Edward Dicey in 1865
|Born||Edward James Stephen Dicey
15 May 1832
|Died||7 July 1911
|Education||King's College, London, Trinity College, Cambridge|
|Occupation||Author, journalist and editor|
|Spouse(s)||Anne Greene Chapman (1867-1878)|
|Relatives||A. V. Dicey (brother)
Sir James Stephen (uncle)
James Fitzjames Stephen (cousin)
Leslie Stephen (cousin)
Edward James Stephen Dicey (15 May 1832 – 7 July 1911) was an English writer, journalist, and editor.
He spent two years at King's College, London, before attending Trinity College, Cambridge; during his time there he was President of the Cambridge Union during Michaelmas term 1853, and took mathematical and classical honours. After a brief but unsuccessful period as a businessman, he gravitated towards writing and became an active journalist, specializing in foreign affairs. Starting in 1860 he was a regular contributor to The Spectator, and in 1862 he became a member of the staff of the Daily Telegraph. During the 1860s he traveled extensively throughout Europe, and he journeyed to the United States and the Near East; these experiences were not only the source of his reporting, but served as the basis of a number of books as well.
After three months in 1870 as editor of the Daily News, Dicey was named editor of the Sunday weekly The Observer. He served as the editor of The Observer for nearly two decades, giving the newspaper a scholarly tone but doing little to boost its small circulation. He maintained his interest in international affairs and continued his travels abroad, particularly to Eastern Europe and Egypt. A Liberal from his early years, he broke with the party over the issue of Home Rule in the mid-1880s and became a Liberal Unionist. He was created CB in 1886.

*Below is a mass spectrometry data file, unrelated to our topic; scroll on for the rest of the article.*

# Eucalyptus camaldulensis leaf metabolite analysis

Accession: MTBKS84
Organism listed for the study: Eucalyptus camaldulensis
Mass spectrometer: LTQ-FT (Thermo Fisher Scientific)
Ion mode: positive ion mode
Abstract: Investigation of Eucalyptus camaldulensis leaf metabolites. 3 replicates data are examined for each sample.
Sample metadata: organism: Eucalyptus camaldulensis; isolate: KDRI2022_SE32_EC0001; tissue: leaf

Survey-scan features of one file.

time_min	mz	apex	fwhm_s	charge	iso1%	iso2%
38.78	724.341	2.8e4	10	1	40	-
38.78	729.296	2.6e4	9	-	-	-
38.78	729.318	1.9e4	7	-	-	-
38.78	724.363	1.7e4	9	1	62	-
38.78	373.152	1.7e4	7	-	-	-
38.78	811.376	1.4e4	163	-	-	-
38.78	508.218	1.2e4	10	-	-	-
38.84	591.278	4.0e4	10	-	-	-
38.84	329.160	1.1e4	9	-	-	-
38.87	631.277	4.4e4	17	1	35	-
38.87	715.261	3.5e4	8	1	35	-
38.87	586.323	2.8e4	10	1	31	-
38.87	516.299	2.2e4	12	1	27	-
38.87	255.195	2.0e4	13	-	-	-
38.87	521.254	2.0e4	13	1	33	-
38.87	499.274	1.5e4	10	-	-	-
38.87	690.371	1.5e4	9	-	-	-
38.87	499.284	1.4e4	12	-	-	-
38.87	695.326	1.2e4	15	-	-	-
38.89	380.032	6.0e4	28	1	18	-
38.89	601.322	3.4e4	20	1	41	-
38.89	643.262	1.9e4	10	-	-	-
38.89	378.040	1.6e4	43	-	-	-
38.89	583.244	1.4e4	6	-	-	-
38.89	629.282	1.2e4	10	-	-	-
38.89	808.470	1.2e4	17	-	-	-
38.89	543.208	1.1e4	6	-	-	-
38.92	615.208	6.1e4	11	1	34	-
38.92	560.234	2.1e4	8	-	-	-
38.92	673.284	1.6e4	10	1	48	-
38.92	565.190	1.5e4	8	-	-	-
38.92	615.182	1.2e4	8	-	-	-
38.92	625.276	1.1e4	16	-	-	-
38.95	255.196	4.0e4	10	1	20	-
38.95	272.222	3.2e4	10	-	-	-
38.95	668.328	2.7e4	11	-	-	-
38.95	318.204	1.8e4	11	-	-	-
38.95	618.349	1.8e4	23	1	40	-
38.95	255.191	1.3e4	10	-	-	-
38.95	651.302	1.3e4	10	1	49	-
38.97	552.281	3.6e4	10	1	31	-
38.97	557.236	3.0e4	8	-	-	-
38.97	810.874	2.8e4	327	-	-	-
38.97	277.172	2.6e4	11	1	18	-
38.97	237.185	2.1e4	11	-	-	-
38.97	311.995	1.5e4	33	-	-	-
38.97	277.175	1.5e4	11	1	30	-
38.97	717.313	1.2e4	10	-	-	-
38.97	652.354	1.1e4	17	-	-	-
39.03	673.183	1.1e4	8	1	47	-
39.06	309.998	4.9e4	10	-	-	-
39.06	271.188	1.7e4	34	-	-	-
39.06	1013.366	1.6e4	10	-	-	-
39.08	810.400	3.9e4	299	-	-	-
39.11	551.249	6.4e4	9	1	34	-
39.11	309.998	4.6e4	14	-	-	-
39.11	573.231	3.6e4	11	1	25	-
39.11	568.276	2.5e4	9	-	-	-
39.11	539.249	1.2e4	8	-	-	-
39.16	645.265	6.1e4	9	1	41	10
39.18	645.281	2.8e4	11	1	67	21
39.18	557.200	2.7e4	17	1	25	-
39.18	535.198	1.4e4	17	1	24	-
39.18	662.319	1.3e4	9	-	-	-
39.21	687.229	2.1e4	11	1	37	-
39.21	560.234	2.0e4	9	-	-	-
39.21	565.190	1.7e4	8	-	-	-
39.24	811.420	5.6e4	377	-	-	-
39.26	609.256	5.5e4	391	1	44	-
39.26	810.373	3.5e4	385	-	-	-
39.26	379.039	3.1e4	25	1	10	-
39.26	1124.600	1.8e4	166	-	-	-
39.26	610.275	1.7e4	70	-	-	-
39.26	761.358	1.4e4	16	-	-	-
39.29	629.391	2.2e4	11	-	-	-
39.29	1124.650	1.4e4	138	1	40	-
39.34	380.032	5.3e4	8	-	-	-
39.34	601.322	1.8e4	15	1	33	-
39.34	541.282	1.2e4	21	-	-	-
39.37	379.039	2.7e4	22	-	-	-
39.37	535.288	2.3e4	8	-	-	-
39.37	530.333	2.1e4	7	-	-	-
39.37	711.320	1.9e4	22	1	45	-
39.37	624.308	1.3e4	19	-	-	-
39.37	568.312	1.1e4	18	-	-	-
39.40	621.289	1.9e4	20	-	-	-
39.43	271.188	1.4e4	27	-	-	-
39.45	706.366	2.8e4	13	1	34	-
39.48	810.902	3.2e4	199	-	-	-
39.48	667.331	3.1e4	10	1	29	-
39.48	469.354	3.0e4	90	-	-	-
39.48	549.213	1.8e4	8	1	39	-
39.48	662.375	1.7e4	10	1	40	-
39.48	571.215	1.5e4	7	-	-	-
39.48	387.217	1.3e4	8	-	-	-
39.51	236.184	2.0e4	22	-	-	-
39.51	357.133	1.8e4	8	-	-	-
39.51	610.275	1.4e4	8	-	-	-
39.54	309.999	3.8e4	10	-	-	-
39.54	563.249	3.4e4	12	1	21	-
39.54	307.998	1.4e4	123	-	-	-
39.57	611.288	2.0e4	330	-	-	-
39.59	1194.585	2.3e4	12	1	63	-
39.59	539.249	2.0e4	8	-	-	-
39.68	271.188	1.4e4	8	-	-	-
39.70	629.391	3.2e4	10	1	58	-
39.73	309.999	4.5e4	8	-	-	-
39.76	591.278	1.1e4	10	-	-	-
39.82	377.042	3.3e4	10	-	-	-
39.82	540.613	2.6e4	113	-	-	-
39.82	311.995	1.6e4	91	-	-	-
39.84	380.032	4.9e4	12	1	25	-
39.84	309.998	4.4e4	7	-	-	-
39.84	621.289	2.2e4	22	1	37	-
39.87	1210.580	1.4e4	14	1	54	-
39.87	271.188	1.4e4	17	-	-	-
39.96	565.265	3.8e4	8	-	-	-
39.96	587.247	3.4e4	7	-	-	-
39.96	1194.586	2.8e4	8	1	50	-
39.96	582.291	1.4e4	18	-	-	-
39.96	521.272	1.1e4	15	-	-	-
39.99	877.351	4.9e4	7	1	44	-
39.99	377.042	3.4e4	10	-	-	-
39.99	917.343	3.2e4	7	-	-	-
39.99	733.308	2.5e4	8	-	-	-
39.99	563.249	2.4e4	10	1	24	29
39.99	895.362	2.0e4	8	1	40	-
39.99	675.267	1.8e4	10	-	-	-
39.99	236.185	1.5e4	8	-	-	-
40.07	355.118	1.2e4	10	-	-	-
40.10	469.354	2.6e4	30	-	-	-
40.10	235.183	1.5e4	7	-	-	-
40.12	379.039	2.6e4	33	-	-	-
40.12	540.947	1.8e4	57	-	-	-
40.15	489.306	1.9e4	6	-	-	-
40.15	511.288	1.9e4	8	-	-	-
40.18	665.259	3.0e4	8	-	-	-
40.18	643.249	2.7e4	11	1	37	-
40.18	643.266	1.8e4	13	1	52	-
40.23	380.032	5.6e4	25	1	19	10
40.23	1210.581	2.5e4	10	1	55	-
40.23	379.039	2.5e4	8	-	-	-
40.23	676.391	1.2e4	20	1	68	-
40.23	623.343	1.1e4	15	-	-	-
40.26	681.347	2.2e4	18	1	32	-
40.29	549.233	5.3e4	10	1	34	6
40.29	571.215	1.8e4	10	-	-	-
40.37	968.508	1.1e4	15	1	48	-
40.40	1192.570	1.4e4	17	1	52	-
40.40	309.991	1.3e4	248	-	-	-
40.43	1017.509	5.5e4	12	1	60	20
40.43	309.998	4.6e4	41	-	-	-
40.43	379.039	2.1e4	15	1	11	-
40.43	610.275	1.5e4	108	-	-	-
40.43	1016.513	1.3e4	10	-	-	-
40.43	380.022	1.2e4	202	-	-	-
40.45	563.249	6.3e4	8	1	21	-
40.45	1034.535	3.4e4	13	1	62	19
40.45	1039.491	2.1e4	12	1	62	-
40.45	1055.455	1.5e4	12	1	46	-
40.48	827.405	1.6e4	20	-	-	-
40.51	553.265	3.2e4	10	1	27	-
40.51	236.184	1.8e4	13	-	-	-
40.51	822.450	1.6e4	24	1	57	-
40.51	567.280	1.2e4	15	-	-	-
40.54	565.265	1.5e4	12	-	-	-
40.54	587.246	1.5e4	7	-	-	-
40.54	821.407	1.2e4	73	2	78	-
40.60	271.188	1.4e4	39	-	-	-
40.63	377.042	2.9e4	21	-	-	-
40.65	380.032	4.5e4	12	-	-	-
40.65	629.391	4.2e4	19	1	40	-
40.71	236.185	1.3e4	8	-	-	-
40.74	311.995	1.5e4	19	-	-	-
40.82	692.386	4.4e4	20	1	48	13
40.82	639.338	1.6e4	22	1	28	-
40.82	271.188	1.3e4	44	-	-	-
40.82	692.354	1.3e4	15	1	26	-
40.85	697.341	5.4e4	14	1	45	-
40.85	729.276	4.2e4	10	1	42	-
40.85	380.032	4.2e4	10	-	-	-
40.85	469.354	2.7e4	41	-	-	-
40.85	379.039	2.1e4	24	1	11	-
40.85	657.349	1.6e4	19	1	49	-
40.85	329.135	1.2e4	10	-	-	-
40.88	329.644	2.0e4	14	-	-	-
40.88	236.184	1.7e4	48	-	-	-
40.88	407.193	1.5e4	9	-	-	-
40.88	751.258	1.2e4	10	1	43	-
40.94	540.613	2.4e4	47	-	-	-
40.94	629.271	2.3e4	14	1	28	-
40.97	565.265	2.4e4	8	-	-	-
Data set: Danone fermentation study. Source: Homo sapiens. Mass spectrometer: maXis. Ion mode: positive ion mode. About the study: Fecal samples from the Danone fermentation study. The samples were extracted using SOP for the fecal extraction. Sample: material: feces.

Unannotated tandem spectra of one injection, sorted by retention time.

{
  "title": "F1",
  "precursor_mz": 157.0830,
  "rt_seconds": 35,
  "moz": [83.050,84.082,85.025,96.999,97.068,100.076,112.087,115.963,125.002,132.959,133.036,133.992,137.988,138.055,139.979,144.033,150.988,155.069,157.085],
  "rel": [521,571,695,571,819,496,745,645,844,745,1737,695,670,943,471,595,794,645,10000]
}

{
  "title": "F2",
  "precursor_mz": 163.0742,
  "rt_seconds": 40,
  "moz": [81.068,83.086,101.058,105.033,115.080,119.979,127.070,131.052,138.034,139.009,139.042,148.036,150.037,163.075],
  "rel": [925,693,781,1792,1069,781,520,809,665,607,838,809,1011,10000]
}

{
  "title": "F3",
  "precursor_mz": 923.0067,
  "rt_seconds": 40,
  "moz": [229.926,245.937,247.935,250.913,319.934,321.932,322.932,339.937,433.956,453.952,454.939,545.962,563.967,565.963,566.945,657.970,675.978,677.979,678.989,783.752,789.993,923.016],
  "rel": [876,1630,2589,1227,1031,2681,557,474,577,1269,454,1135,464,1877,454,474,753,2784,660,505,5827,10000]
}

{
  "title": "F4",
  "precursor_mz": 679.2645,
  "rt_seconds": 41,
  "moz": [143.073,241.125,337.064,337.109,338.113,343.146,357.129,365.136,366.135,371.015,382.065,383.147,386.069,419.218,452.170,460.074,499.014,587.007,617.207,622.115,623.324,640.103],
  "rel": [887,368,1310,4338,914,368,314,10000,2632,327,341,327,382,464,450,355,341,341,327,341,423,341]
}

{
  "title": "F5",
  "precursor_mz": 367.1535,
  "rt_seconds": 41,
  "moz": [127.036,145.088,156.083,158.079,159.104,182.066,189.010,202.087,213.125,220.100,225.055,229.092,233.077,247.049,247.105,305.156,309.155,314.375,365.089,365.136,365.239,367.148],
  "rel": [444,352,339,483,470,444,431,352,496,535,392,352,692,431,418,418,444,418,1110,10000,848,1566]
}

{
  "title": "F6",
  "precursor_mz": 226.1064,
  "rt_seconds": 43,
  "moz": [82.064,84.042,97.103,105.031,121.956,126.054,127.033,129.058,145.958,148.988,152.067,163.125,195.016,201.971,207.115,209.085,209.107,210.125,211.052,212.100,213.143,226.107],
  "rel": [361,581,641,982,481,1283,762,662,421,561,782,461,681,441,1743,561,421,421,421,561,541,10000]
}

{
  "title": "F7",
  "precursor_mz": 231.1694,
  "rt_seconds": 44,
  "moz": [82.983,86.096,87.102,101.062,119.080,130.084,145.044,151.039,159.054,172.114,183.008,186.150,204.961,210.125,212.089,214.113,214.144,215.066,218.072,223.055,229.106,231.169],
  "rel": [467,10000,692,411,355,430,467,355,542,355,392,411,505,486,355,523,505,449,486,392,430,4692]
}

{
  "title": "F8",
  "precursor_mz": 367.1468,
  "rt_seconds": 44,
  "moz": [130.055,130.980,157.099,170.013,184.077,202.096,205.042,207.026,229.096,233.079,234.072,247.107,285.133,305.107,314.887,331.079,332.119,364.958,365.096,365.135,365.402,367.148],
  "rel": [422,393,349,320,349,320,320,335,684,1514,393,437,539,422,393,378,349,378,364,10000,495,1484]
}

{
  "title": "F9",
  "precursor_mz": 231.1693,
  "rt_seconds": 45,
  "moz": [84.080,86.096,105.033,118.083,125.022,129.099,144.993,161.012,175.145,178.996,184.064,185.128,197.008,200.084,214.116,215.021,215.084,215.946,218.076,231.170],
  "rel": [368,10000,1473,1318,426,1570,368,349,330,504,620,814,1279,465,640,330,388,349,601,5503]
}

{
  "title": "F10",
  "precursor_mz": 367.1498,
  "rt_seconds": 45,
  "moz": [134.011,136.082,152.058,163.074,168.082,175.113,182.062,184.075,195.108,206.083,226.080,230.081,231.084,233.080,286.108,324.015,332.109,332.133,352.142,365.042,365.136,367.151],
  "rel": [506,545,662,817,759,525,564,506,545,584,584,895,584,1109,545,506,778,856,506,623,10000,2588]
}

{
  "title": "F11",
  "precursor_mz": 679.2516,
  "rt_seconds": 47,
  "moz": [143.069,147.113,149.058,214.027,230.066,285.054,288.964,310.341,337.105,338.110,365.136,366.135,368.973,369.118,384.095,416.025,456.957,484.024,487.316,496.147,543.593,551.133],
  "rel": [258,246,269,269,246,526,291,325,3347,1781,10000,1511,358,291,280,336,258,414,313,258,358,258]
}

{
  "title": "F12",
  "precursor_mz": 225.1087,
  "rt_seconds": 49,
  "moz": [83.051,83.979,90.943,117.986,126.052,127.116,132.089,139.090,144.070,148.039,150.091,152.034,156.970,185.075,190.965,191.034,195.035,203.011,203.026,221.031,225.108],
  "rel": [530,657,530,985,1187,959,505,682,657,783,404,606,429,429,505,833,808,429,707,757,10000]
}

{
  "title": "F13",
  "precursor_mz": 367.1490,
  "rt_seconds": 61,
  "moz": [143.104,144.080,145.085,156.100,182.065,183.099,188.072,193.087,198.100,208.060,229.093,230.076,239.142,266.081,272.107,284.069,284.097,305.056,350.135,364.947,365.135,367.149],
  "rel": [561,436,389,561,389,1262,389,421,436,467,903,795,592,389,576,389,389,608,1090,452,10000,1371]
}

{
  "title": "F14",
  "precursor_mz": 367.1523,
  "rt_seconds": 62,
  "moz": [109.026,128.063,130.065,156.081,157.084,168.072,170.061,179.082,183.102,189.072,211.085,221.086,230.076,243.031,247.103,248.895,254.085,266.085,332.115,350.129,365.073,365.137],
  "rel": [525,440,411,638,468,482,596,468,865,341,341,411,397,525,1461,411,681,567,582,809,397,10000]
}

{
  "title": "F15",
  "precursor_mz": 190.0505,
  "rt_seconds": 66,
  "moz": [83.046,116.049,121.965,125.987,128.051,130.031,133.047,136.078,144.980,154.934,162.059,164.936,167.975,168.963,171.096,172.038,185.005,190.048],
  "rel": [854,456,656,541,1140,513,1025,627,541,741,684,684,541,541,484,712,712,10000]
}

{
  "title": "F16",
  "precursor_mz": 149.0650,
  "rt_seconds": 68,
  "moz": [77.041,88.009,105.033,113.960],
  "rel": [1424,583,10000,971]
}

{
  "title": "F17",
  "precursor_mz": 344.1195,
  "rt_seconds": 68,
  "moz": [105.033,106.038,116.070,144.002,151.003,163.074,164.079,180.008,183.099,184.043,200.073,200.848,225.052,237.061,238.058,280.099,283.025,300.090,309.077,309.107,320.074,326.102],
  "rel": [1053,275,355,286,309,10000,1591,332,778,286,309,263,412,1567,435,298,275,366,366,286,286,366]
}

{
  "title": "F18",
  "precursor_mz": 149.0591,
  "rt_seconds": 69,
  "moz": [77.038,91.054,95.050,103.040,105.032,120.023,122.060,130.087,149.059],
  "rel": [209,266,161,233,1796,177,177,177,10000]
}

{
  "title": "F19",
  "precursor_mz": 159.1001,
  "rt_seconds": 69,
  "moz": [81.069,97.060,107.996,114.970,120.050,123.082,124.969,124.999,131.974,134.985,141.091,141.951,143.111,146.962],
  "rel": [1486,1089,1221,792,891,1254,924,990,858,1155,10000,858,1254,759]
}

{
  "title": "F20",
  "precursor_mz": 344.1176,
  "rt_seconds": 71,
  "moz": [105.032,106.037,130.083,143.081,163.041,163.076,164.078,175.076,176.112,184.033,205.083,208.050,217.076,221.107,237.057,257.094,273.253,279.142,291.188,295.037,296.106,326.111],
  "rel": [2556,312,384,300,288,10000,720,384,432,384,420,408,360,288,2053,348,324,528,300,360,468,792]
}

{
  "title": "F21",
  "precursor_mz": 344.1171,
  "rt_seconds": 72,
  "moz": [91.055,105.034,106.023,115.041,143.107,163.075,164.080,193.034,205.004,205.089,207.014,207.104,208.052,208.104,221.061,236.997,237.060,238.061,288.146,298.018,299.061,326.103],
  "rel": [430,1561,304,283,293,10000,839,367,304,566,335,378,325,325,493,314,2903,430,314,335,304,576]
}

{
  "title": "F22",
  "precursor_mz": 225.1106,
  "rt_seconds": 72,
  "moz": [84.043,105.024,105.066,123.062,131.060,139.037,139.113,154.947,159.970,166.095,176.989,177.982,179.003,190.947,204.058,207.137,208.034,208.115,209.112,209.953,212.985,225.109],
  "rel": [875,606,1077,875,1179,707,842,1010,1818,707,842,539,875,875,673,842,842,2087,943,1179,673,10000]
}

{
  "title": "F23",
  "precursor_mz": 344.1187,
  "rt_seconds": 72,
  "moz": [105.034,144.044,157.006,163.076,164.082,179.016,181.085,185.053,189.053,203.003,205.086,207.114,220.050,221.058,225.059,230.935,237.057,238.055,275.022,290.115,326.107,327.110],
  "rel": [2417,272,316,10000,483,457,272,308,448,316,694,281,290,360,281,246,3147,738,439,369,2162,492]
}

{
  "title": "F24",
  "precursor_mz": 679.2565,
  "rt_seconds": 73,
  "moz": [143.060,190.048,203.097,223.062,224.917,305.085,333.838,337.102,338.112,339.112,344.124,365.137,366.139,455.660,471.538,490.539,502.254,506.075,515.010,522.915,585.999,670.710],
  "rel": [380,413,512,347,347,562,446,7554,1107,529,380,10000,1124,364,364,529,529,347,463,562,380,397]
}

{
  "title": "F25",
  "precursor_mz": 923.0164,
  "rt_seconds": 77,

After leaving the editorship of The Observer in 1889, Dicey continued contributing occasional pieces to the newspaper, as well as to other publications. He was a major contributor to the Empire Review, for which monthly magazine he wrote some of the shrewdest foreign affairs commentary of the first decade of the new century. In particular, Dicey was strongly critical of the anti-German currents of the day. A great admirer of the progress the German Empire had made under the rule of Wilhelm II, Dicey saw Germany as England's natural ally and argued in favour of an alliance between the two countries.
The brother of noted jurist A. V. Dicey, he was called to the bar himself in 1875, and became a bencher of Gray's Inn in 1896, serving as its treasurer from 1903 until 1904. Dicey died at Gray's Inn, London in 1911 and is buried in Brompton Cemetery, London.
- Rome in 1860 (1861)
- Cavour: A Memoir (1861)
- Six Months in the Federal States (1863)
- The Schleswig-Holstein War (1864)
- The Battle-Fields of 1866 (1866)
- A Month in Russia during the Marriage of the Czarevitch (1867)
- The Morning Land, being Sketches of Turkey, the Holy Land, and Egypt (1870)
- England and Egypt (1881)
- Victor Emmanuel (1882)
- Bulgaria, the Peasant State (1894)
- The Story of the Khedivate (1902)
- The Egypt of the Future (1907).
- "Dicey, Edward James Stephen (DCY849EJ)". A Cambridge Alumni Database. University of Cambridge.
- H.C.G. Matthew, "Dicey, Edward James Stephen", in The Oxford Dictionary of National Biography, H.C.G. Matthew and Brian Harrison, eds. (Oxford: Oxford University Press, 2005) vol. 16, p. 45.
- Brompton football equipment training folding at brompton.org at www.brompton.org
|Editor of The Daily News
1870 - 1870
Frank Harrison Hill
|Editor of The Observer
1870 - 1889
Henry Duff Traill
- This article incorporates text from a publication now in the public domain: Chisholm, Hugh, ed. (1911). "Dicey, Edward". Encyclopædia Britannica (11th ed.). Cambridge University Press